The physical agenda was already getting dispensed as email and had become the primary mode of communication. Most well-run companies now upload the agenda on applications that board members are able to access online. These applications, named ‘board packs’, are user friendly and secure. The board can make notes and also comment on items on the agenda. Since the timeframe of the pandemic has increased owing to the second wave, this trend is likely to continue.  

Discussions Turn Covid-centric 

It is also important, though, to enumerate the disadvantages of virtual meetings. It is generally felt that board members are guarded and do not express their viewpoints frankly as the proceedings are recorded. Moreover, companies tend to only present agenda required for statutory purposes. Strategies which are confidential are not discussed. Out-of-the-box thinking and deliberations are few and far between. Discussions in the recent past have centred around the impact of the pandemic on the company. Discussions are also limited in depth since board members inducted during the pandemic  and are on many occasions not familiar with fellow board members and company executives. In most cases, auditors too express their limitation because of the lockdowns necessitated by Covid -19. 

Conversations at virtual board meetings are now built around to catchphrases such as “Covid”, “Stay safe”, “Are you all safe?” “Take care”, “share screen”, “mute” and “unmute”. The quality of audio visuals can, moreover, be a challenge for virtual meetings. Some board members feel that the dress code which was formal, like suits and half jackets, have given way to T- shirts. Work-from-home over the past year has further impacted corporate culture and the intensity of board meetings has in general watered down.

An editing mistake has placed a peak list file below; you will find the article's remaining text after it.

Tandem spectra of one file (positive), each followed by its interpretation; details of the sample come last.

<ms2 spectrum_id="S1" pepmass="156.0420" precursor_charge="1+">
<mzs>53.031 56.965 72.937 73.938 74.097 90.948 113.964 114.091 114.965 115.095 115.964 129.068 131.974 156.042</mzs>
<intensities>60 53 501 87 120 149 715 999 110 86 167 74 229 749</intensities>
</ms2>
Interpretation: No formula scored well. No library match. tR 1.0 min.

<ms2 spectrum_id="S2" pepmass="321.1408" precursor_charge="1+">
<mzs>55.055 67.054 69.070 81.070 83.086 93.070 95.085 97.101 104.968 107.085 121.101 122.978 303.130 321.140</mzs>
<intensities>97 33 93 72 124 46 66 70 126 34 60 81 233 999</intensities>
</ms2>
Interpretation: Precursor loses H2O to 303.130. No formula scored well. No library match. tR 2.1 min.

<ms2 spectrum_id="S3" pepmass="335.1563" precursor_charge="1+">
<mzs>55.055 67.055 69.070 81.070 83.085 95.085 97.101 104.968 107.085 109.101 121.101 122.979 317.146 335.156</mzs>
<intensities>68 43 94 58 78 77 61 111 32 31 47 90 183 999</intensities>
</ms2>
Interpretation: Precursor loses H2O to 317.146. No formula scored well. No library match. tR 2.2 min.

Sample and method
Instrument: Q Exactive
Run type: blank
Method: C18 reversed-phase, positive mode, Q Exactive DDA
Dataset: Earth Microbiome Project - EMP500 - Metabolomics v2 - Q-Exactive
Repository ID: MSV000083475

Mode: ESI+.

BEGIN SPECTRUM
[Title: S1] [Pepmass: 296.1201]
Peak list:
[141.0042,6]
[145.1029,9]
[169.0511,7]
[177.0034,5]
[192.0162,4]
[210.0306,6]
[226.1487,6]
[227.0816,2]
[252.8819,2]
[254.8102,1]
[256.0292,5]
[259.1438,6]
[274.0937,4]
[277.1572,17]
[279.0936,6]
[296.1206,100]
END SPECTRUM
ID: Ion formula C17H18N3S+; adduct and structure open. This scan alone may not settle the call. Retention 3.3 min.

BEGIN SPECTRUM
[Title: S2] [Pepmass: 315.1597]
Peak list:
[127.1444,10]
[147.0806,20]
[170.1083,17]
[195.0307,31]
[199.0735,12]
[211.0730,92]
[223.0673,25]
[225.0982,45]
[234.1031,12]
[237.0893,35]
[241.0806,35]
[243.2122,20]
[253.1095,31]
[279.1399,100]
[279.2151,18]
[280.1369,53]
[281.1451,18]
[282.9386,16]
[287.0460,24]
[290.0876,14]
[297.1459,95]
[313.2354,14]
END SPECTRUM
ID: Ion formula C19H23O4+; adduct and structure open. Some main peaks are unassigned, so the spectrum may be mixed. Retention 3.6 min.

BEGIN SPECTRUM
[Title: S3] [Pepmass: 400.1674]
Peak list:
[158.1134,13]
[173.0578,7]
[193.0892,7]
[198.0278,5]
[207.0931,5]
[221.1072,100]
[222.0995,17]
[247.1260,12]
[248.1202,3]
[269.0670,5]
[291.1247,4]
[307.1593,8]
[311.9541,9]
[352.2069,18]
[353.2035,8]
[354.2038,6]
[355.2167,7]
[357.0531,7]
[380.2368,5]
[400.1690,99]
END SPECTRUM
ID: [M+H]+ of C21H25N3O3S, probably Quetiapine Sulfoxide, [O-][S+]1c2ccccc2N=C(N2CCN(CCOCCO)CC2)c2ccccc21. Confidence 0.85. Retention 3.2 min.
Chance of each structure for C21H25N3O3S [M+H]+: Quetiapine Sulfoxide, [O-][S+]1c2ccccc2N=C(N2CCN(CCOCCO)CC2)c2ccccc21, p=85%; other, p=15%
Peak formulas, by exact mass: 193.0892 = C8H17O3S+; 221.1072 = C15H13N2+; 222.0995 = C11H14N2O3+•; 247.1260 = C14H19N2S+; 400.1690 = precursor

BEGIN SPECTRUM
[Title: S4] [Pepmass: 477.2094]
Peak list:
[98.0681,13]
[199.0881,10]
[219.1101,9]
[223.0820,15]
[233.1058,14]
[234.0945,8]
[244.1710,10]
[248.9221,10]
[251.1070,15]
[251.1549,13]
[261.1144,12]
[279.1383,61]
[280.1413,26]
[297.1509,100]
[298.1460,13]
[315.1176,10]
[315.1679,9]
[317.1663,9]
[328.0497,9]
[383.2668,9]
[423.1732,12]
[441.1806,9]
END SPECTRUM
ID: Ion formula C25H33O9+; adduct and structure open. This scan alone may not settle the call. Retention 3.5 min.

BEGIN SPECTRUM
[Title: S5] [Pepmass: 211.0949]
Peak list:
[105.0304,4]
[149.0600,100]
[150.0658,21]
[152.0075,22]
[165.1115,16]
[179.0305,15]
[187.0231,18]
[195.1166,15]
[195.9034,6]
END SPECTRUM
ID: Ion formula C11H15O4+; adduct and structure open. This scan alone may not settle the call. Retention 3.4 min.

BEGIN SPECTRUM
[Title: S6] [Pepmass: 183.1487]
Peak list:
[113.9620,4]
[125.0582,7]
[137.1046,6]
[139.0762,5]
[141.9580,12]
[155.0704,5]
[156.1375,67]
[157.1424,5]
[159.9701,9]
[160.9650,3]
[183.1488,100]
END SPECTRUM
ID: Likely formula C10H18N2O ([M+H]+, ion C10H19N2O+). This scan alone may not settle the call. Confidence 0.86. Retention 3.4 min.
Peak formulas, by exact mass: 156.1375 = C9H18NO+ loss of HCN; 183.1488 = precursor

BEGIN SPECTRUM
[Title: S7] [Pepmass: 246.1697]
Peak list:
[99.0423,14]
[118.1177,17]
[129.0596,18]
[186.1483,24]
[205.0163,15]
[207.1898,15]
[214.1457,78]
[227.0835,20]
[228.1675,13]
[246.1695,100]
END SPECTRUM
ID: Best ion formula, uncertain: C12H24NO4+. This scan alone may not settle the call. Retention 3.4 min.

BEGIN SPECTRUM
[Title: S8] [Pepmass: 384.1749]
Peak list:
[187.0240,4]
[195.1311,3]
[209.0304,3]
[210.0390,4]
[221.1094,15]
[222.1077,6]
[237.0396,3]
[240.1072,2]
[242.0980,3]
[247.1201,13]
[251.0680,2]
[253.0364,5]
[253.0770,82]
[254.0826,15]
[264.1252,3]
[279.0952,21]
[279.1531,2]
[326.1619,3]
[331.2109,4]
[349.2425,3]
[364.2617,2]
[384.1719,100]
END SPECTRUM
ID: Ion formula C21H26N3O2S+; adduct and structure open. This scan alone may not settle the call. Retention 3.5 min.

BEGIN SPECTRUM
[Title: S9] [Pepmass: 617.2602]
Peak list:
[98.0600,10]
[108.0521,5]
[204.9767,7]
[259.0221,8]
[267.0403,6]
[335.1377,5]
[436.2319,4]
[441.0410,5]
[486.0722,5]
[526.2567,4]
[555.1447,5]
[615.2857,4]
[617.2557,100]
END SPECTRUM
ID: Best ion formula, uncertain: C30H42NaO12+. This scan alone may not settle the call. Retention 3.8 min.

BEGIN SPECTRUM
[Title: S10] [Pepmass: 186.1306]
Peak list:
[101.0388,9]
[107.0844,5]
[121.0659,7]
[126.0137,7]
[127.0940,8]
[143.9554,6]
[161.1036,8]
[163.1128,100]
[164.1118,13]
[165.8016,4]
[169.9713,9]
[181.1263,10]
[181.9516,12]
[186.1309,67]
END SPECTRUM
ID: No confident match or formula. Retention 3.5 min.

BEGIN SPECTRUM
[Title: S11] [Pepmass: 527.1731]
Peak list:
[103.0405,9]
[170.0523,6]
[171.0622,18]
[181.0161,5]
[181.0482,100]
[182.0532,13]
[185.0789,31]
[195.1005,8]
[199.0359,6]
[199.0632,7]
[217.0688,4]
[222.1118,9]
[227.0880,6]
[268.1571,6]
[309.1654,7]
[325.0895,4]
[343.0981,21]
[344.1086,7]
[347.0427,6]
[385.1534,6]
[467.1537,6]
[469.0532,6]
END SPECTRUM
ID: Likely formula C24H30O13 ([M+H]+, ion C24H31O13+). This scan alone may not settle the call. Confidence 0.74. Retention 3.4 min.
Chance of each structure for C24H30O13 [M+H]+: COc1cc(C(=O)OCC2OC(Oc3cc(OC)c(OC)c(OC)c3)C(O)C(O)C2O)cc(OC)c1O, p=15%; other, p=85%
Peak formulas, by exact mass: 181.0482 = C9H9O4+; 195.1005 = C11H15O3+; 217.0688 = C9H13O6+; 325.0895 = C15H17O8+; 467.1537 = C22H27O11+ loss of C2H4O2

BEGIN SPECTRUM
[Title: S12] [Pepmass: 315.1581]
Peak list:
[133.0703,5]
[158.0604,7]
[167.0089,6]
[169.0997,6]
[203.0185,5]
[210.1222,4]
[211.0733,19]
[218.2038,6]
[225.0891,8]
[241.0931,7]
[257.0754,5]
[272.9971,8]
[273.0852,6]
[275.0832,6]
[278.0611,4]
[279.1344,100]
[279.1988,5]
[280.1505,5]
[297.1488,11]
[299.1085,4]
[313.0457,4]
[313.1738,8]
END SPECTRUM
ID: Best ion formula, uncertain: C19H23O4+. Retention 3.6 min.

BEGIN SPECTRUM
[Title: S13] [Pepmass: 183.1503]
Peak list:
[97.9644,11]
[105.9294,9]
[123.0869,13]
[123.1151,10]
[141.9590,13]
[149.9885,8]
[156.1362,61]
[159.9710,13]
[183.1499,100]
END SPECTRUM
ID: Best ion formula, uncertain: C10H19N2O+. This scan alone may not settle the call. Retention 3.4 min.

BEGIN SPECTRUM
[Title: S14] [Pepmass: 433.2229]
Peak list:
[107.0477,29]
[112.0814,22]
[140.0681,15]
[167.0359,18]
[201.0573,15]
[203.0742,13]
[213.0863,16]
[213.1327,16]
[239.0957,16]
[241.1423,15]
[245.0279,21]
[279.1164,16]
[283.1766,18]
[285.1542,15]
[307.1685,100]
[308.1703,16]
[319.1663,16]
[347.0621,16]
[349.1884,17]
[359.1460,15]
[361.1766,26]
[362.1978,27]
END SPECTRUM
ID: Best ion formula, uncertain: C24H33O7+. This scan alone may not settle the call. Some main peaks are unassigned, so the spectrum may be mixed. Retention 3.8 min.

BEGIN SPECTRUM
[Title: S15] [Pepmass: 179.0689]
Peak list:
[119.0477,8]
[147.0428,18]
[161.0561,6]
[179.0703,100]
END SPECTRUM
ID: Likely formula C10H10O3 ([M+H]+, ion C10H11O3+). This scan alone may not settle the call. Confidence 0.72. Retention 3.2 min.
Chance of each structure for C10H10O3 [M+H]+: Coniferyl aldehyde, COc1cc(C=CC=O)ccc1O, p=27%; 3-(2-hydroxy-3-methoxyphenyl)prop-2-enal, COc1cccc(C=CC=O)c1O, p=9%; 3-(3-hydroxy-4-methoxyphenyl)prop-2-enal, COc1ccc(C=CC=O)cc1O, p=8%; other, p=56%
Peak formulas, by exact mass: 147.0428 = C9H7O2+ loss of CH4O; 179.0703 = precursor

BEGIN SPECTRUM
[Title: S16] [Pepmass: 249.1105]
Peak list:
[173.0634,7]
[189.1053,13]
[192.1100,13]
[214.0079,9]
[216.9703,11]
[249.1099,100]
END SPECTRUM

Merely a Statutory Requirement? 

Annual general meetings are also going virtual. This is an area of great concern, as small investors do not get an opportunity to express themselves. Some of them may even not be able to log on to a virtual meeting. Questions are raised through chat boxes and shareholders may not always be able to communicate their views and queries. Shareholders numbers can often be too large for meetings of substance, and so virtual meetings therefore often aim for mere compliance with corporate laws. 

Electronic voting implemented since the amendment to the Companies Act, has been extremely successful. But with virtual annual general meetings still in their infancy, the mechanism needs to improve so that investors’ rights are preserved. As we look forward, it is important that companies introduce meeting protocols. Most companies would be concerned about data secrecy and protection, as sensitive information is being circulated. Many companies had a practice of introducing price-sensitive agenda as table items. Companies will have to devise secure transmission protocols to deal with confidential and price sensitive information. As we look to the future, data protection and confidentiality would be key. Another aspect that would be essential for effective working of boards is the smooth virtual induction of new members and their orientation, since a well informed and cohesive board is the essence of governance. 

A bit of fatigue, as well as casualness, has set into  corporate culture, as personal situations gain pre-dominance in a Covid-inflicted world. Some company directors attend meetings from various time zones and destinations which can be very stressful and could contribute to the sub-optimality of proceedings. The homes and environment of some directors may also occasionally not be congenial for board meetings. Board members have had to create meeting rooms or corners, as each board has to declare that no one else is present in the room and privy to the proceedings.  

Humour, exchange of ideas, tug-of-war, banter and brainstorming add spice & substance to board meetings – all of which are missing at virtual meetings. The process of holding virtual meetings will be further strengthened with learnings from experiences. Corporates, directors on company boards, senior management, auditors and executives − all involved in the board meeting process − are making efforts  and increasingly adjusting to the new normal.

The author is a practising chartered accountant and an independent director on many large public companies whose views and ideas have been instrumental in framing policy